In 2019, the Aboriginal and Torres Strait Islander Health Worker IRC identified several workforce challenges, summarised as a lack of career progression opportunities, government policy and legislation changes, and skills and workforce supply shortages. More recently, in the 2020 Annual Update, the IRC included the impact of COVID-19 and regulatory developments regarding capability requirements, as well as other remaining workforce challenges. Further information about the impact of COVID-19 is below.

Regulatory developments

From 1 June 2020, the Accreditation standards: Aboriginal and Torres Strait Islander health practice (2019) came into effect. These standards apply to any Aboriginal and/or Torres Strait Islander Primary Health Care Practice program where graduates expect to qualify for registration with the Aboriginal and Torres Strait Islander Health Practice Board of Australia. The accreditation standards refer to the Professional capabilities for registered Aboriginal and Torres Strait Islander health practitioners. These capabilities identify the knowledge, skills and professional attributes needed to safely and competently practise as an Aboriginal and Torres Strait Islander health practitioner, and establish the threshold level of professional capability needed for registration in Australia.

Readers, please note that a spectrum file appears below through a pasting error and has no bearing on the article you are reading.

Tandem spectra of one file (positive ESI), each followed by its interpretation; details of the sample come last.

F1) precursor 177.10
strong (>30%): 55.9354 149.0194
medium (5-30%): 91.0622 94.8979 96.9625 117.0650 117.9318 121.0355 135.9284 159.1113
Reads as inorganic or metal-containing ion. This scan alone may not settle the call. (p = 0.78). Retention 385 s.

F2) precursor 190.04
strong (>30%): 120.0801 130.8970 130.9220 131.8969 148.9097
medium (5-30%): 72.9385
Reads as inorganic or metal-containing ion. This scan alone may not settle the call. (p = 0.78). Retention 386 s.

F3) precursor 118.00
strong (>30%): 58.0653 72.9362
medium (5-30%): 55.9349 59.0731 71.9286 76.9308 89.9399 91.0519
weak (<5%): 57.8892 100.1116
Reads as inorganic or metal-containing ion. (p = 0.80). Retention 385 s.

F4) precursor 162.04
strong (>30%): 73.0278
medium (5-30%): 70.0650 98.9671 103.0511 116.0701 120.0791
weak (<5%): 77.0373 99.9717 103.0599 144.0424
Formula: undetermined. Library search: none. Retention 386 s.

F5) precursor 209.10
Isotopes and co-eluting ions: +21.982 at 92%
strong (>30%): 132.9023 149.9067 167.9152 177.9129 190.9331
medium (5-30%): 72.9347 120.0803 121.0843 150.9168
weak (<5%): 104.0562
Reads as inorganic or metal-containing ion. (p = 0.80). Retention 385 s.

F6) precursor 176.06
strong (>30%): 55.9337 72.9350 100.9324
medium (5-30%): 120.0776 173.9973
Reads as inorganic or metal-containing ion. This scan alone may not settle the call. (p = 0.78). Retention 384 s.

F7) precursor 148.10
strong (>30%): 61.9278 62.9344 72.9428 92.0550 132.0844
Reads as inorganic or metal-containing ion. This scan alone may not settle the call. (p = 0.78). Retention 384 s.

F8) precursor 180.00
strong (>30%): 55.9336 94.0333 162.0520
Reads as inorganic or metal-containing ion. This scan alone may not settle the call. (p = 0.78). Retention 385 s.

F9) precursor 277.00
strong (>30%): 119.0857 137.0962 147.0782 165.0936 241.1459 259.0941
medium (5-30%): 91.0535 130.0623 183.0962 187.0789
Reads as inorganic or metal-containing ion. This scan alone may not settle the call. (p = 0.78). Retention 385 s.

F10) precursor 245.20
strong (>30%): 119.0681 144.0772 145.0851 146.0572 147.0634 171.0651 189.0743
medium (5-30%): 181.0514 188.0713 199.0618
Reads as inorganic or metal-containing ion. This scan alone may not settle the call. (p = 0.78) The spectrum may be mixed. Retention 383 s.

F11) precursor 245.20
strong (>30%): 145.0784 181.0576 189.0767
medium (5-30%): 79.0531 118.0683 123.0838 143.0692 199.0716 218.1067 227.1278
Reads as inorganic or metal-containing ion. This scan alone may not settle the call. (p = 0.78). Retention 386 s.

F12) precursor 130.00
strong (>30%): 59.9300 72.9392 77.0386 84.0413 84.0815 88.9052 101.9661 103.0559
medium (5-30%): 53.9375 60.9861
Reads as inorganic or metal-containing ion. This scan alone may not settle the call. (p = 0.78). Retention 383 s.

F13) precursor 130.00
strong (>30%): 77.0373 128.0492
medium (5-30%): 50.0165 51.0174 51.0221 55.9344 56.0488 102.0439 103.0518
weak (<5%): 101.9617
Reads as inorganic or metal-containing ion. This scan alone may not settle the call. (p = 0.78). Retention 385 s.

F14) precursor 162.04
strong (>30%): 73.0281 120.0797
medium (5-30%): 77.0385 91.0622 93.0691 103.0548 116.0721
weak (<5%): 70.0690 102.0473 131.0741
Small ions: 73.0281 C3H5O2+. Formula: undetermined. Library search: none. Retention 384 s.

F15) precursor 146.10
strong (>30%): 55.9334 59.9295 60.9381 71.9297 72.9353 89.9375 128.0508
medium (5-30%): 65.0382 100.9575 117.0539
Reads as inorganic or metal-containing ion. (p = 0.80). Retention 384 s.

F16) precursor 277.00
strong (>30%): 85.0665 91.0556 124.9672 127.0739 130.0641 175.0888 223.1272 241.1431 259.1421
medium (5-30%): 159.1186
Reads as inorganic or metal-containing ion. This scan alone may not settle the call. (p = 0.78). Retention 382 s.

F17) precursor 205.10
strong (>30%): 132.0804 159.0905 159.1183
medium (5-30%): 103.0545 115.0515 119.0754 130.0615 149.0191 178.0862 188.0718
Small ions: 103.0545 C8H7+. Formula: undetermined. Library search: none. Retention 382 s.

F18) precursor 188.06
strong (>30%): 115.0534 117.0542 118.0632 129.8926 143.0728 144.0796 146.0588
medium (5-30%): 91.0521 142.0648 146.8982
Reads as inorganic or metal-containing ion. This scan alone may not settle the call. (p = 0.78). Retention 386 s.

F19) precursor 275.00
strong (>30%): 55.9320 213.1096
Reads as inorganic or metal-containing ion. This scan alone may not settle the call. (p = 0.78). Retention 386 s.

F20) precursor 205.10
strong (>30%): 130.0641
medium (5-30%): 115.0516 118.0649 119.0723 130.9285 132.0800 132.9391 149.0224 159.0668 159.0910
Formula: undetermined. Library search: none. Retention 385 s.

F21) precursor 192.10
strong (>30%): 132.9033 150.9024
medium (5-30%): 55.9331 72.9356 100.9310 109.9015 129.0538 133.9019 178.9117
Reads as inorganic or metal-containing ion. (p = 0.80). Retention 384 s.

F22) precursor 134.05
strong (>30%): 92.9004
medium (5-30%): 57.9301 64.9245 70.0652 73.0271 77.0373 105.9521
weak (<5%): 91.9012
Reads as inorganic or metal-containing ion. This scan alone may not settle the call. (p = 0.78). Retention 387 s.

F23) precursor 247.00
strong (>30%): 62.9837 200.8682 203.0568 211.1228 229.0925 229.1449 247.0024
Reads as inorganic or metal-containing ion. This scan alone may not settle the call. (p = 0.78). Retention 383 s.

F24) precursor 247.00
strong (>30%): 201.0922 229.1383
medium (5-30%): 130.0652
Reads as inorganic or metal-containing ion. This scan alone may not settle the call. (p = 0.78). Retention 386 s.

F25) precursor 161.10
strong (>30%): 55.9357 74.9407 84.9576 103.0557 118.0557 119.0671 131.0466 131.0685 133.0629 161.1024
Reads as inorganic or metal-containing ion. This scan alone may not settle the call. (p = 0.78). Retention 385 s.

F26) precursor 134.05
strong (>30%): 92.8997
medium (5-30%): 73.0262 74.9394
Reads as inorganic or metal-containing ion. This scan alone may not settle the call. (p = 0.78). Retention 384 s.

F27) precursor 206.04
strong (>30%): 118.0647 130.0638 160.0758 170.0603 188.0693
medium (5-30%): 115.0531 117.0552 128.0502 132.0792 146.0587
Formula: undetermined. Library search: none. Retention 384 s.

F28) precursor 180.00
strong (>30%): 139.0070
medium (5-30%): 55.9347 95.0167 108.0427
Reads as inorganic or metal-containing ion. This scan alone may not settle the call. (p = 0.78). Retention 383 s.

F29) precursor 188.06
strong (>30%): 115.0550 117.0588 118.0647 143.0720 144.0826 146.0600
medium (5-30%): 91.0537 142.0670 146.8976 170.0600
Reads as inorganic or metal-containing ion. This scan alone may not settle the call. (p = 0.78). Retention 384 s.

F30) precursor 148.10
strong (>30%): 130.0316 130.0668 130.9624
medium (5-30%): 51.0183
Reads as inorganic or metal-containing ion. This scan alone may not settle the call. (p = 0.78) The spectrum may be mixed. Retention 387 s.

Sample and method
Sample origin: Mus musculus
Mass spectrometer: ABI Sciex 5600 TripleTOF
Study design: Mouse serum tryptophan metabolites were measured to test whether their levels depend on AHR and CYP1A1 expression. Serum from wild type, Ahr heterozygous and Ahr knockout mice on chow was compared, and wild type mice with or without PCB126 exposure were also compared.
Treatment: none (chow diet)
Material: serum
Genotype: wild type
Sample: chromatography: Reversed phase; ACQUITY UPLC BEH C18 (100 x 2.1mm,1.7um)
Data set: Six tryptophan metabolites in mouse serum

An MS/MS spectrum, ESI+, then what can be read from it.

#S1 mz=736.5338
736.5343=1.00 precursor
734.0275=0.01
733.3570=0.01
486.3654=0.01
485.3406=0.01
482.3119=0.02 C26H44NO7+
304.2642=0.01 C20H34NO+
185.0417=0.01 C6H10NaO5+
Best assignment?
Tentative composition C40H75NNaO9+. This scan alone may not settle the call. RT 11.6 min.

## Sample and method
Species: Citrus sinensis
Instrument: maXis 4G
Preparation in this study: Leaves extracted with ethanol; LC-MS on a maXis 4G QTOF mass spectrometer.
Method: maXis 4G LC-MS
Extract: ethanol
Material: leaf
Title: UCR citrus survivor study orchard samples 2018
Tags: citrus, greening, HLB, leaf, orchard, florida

The new National Agreement on Closing the Gap represents a different approach to the delivery of government services, with all Australian governments working with Aboriginal and Torres Strait Islander people, their communities, organisations and businesses. The Commonwealth Closing the Gap Implementation Plan provides a snapshot of the Commonwealth’s existing actions, strategies and frameworks that contribute to Closing the Gap. This includes the National Aboriginal and Torres Strait Islander Health Plan 2021-2031 which recognises the need for structural reform to improve access, address racism and enhance cultural safety across the whole health system. The newly released National Aboriginal and Torres Strait Island Health Workforce Strategic Framework and Implementation Plan and the National Medical Workforce Strategy will also work together to build a health workforce that is equipped to provide culturally safe, high quality care across all locations.